As the meddlesome but lovable handyman Dwayne Schneider on the popular sitcom "One Day at a Time" (CBS, 1975-1984), comedic actor Par Harrington put an exclamation point on an already successful career while establishing one of the most popular characters of 1970s' sitcoms. A veteran showbiz comedian, Harrington rose to fame as Italian golf pro Guido Panzini on "The Jack Parr Show" (NBC, 1957-1962) and as one of Steve Allen's "Men on the Street" on "The Steve Allen Show" (NBC, 1956-1960). On the big screen, he had notable roles in "The President's Analyst" (1967) and "Easy Come, Easy Go" (1967), but it was television that provided him his most fertile ground as well as his most famous role. With "One Day at a Time," Harrington was both a father figure and comic relief, providing both advice and levity on a sitcom noted for tackling serious issues like teen pregnancy, suicide and infidelity. Following his nine seasons on the show, Harrington parlayed Schneider into a lucrative series of ACE Hardware commercials while making numerous guest appearances on comedies and dramas like "The Golden Girls" (NBC, 1985-1992), "Diagnosis Murder" (CBS, 1993-2001) and "Curb Your Enthusiasm" (HBO, 2000- ), which only added luster to Harrington's long and varied career.
Born on Aug. 13, 1929 in New York City, Harrington, Jr. was the son of renowned Quebec-born vaudevillian Pat Harrington, Sr., whose career on the stage had a huge impact on his son. The young Harrington earned a bachelor's from Fordham University in the Bronx in 1952 and served as an intelligence officer with the rank of first lieutenant in the U.S. Air Force during the Korean War. When he returned, he followed in his father's footsteps and appeared in a Rod Serling-penned episode of "The Motorola Television Hour" (CBS, 1953) and sold ad time for NBC from 1954-58. But it was appearing on "The Jack Paar Show" (NBC, 1957-1962) that broke Harrington into the big time on television. With host Paar playing the straight-man interviewer, Harrington portrayed stereotypical Italian golf pro Guido Panzini, often with Don Knotts as his caddy. The character proved enormously popular, and Harrington's experience playing Guido on the show clearly had as big an impact on him as it did on the audience.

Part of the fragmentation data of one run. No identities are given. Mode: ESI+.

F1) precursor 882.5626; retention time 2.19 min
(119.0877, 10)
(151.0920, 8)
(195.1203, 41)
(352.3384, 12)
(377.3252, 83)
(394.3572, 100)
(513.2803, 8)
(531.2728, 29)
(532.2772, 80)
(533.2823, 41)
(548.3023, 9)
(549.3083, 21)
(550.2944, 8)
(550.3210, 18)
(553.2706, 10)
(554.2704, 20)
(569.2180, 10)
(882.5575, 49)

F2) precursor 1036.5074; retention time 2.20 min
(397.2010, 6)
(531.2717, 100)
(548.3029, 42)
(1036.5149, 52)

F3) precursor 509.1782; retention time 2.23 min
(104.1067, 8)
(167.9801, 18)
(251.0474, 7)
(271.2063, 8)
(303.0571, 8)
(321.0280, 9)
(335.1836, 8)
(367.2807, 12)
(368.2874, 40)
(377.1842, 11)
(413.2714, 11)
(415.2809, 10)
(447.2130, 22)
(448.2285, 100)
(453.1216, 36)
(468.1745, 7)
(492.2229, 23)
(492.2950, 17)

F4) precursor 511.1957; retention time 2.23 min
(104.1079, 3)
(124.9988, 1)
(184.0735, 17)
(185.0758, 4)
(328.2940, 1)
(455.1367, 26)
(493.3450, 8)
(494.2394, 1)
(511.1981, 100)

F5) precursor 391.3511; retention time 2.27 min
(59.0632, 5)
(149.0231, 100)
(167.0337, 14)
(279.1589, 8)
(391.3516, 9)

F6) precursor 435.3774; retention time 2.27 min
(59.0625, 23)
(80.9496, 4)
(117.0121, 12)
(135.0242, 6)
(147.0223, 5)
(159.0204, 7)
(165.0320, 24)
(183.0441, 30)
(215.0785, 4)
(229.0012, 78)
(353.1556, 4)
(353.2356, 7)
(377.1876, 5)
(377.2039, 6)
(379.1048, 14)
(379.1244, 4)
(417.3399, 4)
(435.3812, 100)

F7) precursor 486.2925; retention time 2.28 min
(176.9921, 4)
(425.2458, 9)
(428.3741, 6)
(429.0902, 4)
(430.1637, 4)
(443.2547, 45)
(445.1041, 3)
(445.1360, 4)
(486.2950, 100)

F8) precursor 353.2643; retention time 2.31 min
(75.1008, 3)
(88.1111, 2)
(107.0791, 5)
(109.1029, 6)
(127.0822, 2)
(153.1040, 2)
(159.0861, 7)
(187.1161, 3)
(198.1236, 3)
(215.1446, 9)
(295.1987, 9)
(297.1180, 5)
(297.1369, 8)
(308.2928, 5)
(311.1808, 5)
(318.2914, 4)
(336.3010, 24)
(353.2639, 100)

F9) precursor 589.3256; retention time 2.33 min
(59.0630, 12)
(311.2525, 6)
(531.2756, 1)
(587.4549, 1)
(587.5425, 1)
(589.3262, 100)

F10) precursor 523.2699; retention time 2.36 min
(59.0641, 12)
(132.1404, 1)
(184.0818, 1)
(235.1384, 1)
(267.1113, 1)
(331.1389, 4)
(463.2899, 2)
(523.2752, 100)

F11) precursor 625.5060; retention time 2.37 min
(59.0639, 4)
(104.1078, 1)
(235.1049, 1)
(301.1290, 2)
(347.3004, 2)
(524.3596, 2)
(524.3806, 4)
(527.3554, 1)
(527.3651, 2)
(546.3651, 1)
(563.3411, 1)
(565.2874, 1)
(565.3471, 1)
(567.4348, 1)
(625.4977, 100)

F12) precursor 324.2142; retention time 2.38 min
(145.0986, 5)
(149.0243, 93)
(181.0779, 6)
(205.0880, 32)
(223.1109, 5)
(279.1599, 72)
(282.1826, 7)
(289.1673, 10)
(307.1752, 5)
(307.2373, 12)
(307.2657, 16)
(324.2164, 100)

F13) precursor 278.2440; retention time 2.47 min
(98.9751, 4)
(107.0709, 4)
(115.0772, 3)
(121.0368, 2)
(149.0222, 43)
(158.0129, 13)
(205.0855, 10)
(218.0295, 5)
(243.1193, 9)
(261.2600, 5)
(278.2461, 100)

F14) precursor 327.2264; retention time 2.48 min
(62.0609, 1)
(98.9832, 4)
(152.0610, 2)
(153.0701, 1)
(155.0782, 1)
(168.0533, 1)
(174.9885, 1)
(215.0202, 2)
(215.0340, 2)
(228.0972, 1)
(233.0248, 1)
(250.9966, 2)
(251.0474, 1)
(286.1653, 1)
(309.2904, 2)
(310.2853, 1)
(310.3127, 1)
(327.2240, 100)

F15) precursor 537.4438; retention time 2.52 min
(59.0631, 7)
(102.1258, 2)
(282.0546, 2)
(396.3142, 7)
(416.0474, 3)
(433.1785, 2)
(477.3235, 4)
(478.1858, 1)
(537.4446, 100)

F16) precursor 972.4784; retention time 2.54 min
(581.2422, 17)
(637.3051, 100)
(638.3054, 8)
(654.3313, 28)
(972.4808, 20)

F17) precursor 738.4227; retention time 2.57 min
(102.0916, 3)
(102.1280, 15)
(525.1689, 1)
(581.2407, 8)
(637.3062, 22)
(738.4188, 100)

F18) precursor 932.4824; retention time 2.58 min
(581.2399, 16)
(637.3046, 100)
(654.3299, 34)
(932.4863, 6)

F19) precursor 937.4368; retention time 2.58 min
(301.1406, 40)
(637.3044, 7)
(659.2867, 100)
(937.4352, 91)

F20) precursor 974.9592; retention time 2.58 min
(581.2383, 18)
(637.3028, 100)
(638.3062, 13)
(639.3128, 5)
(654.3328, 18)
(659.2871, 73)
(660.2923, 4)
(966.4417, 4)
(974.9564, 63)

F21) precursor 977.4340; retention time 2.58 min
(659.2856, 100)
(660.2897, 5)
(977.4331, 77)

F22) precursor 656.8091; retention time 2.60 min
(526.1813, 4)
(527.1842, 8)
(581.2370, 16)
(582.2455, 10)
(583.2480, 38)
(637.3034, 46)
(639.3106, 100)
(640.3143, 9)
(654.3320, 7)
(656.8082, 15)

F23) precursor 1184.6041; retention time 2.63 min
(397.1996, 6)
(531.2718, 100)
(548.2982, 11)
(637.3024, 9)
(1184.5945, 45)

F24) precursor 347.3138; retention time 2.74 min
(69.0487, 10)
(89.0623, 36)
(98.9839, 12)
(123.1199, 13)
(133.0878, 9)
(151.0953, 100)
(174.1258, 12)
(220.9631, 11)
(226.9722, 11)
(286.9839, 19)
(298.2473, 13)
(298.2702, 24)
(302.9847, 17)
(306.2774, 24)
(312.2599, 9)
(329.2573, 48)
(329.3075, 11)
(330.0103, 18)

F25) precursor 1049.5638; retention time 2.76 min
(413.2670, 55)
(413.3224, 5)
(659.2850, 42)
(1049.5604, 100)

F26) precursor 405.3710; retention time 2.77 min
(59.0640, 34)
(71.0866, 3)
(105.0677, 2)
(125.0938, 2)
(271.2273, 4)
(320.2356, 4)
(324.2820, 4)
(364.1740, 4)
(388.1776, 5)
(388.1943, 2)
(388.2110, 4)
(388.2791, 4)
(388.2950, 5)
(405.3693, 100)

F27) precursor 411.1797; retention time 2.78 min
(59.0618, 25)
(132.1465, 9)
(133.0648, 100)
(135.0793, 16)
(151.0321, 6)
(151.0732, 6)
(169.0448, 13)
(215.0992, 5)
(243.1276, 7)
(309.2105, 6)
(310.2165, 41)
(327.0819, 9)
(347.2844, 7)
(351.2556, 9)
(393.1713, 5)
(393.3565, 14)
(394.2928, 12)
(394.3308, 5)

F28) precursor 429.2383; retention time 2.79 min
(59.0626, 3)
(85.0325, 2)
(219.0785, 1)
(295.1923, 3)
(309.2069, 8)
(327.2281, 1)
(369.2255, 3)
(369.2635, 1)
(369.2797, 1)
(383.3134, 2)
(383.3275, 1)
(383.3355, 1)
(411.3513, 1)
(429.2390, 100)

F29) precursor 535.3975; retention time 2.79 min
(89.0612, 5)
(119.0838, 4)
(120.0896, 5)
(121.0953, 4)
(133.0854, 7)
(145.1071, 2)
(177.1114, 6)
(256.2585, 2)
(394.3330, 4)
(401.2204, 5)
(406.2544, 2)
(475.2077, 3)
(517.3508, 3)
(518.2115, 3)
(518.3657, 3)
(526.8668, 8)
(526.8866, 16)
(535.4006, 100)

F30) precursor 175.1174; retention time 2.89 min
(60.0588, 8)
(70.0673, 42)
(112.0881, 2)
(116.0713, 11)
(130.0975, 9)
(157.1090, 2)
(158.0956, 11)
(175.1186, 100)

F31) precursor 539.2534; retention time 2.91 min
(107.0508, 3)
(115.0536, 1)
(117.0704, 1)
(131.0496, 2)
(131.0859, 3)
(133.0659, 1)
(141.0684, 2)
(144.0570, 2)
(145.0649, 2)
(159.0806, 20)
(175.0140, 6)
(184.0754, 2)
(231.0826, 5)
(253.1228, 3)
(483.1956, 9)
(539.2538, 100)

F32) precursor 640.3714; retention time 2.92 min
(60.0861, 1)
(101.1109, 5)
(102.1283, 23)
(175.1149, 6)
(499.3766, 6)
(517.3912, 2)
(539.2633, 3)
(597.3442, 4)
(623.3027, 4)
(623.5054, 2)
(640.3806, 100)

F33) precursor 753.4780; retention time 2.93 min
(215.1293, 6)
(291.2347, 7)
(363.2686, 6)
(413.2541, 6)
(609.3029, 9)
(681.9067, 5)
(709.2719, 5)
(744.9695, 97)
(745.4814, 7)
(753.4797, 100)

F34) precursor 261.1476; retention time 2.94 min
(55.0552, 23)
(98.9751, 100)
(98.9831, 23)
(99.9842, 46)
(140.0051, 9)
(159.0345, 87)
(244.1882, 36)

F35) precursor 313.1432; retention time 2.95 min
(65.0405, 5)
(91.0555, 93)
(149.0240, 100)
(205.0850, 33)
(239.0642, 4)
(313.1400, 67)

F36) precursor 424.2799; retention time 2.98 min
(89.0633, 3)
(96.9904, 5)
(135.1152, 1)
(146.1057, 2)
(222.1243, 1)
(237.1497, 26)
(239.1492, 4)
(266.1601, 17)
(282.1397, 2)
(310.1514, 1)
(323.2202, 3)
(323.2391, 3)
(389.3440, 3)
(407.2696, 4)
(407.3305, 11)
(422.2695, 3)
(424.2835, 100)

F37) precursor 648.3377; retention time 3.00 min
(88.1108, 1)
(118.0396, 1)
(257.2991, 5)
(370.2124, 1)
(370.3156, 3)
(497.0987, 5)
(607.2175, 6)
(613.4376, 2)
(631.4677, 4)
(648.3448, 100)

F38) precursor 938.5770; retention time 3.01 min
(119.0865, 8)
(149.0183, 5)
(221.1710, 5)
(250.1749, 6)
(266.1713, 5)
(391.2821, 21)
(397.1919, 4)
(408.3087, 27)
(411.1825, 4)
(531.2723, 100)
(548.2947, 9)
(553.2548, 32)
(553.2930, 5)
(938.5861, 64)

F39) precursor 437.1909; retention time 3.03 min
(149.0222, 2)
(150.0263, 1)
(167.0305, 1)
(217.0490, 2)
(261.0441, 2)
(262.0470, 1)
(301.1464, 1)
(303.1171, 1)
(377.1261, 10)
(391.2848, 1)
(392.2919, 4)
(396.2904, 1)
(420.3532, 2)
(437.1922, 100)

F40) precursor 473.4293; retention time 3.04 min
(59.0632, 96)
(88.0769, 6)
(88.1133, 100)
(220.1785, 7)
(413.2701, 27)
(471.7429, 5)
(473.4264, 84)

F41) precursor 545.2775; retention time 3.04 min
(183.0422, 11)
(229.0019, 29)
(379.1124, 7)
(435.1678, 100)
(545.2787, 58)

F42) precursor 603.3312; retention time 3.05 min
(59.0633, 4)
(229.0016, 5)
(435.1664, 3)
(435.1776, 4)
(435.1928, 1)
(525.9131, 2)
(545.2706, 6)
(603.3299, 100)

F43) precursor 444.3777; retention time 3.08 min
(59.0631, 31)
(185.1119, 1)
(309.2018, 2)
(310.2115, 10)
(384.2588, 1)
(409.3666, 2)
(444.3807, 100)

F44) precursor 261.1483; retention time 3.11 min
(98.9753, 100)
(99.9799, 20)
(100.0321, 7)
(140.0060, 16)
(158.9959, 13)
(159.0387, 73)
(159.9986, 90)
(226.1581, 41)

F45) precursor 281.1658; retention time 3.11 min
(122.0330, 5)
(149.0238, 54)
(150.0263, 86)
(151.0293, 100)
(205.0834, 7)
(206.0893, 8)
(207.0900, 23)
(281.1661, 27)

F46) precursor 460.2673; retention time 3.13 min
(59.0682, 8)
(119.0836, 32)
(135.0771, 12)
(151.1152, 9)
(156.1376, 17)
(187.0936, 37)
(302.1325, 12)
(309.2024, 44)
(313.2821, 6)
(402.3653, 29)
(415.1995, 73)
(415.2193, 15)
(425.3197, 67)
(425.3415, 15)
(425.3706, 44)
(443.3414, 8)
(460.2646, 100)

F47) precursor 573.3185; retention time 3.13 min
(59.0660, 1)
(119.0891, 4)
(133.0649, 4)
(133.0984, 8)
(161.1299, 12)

In 1959, Harrington cut a comedy record with Bill Dana, while television host Steve Allen then snapped up the young comic for his Emmy Award-winning "The Steve Allen Show," using Harrington in his famous "Men on the Street" segments that also featured Don Knotts and Tom Poston. Between 1960 and 1963, he performed in nightclubs and was invited back to television's "The New Steve Allen Show" (1961-65). He also guested on "The Littlest Hobo" (CTV, 1963-65), "The Bing Crosby Show" (CBS, 1964-65), "McHale's Navy" (ABC, 1962-66), "F-Troop" (ABC, 1965-67) and "The Munsters" (CBS, 1964-66). Harrington showed his talent for comic voice work in several NBC-animated "Pink Panther" shorts, playing Inspector Sergeant Deux-Deux in "Napoleon Blown-Aparte," "Reaux, Reaux, Reaux Your Boat," and "Plastered in Paris" in 1966. The following year, he appeared in a typically tepid Elvis Presley feature film/musical, "Easy Come, Easy Go" (1967), in which he played Presley's former business partner whom the singer enlists to help him retrieve a treasure from a sunken Navy ship.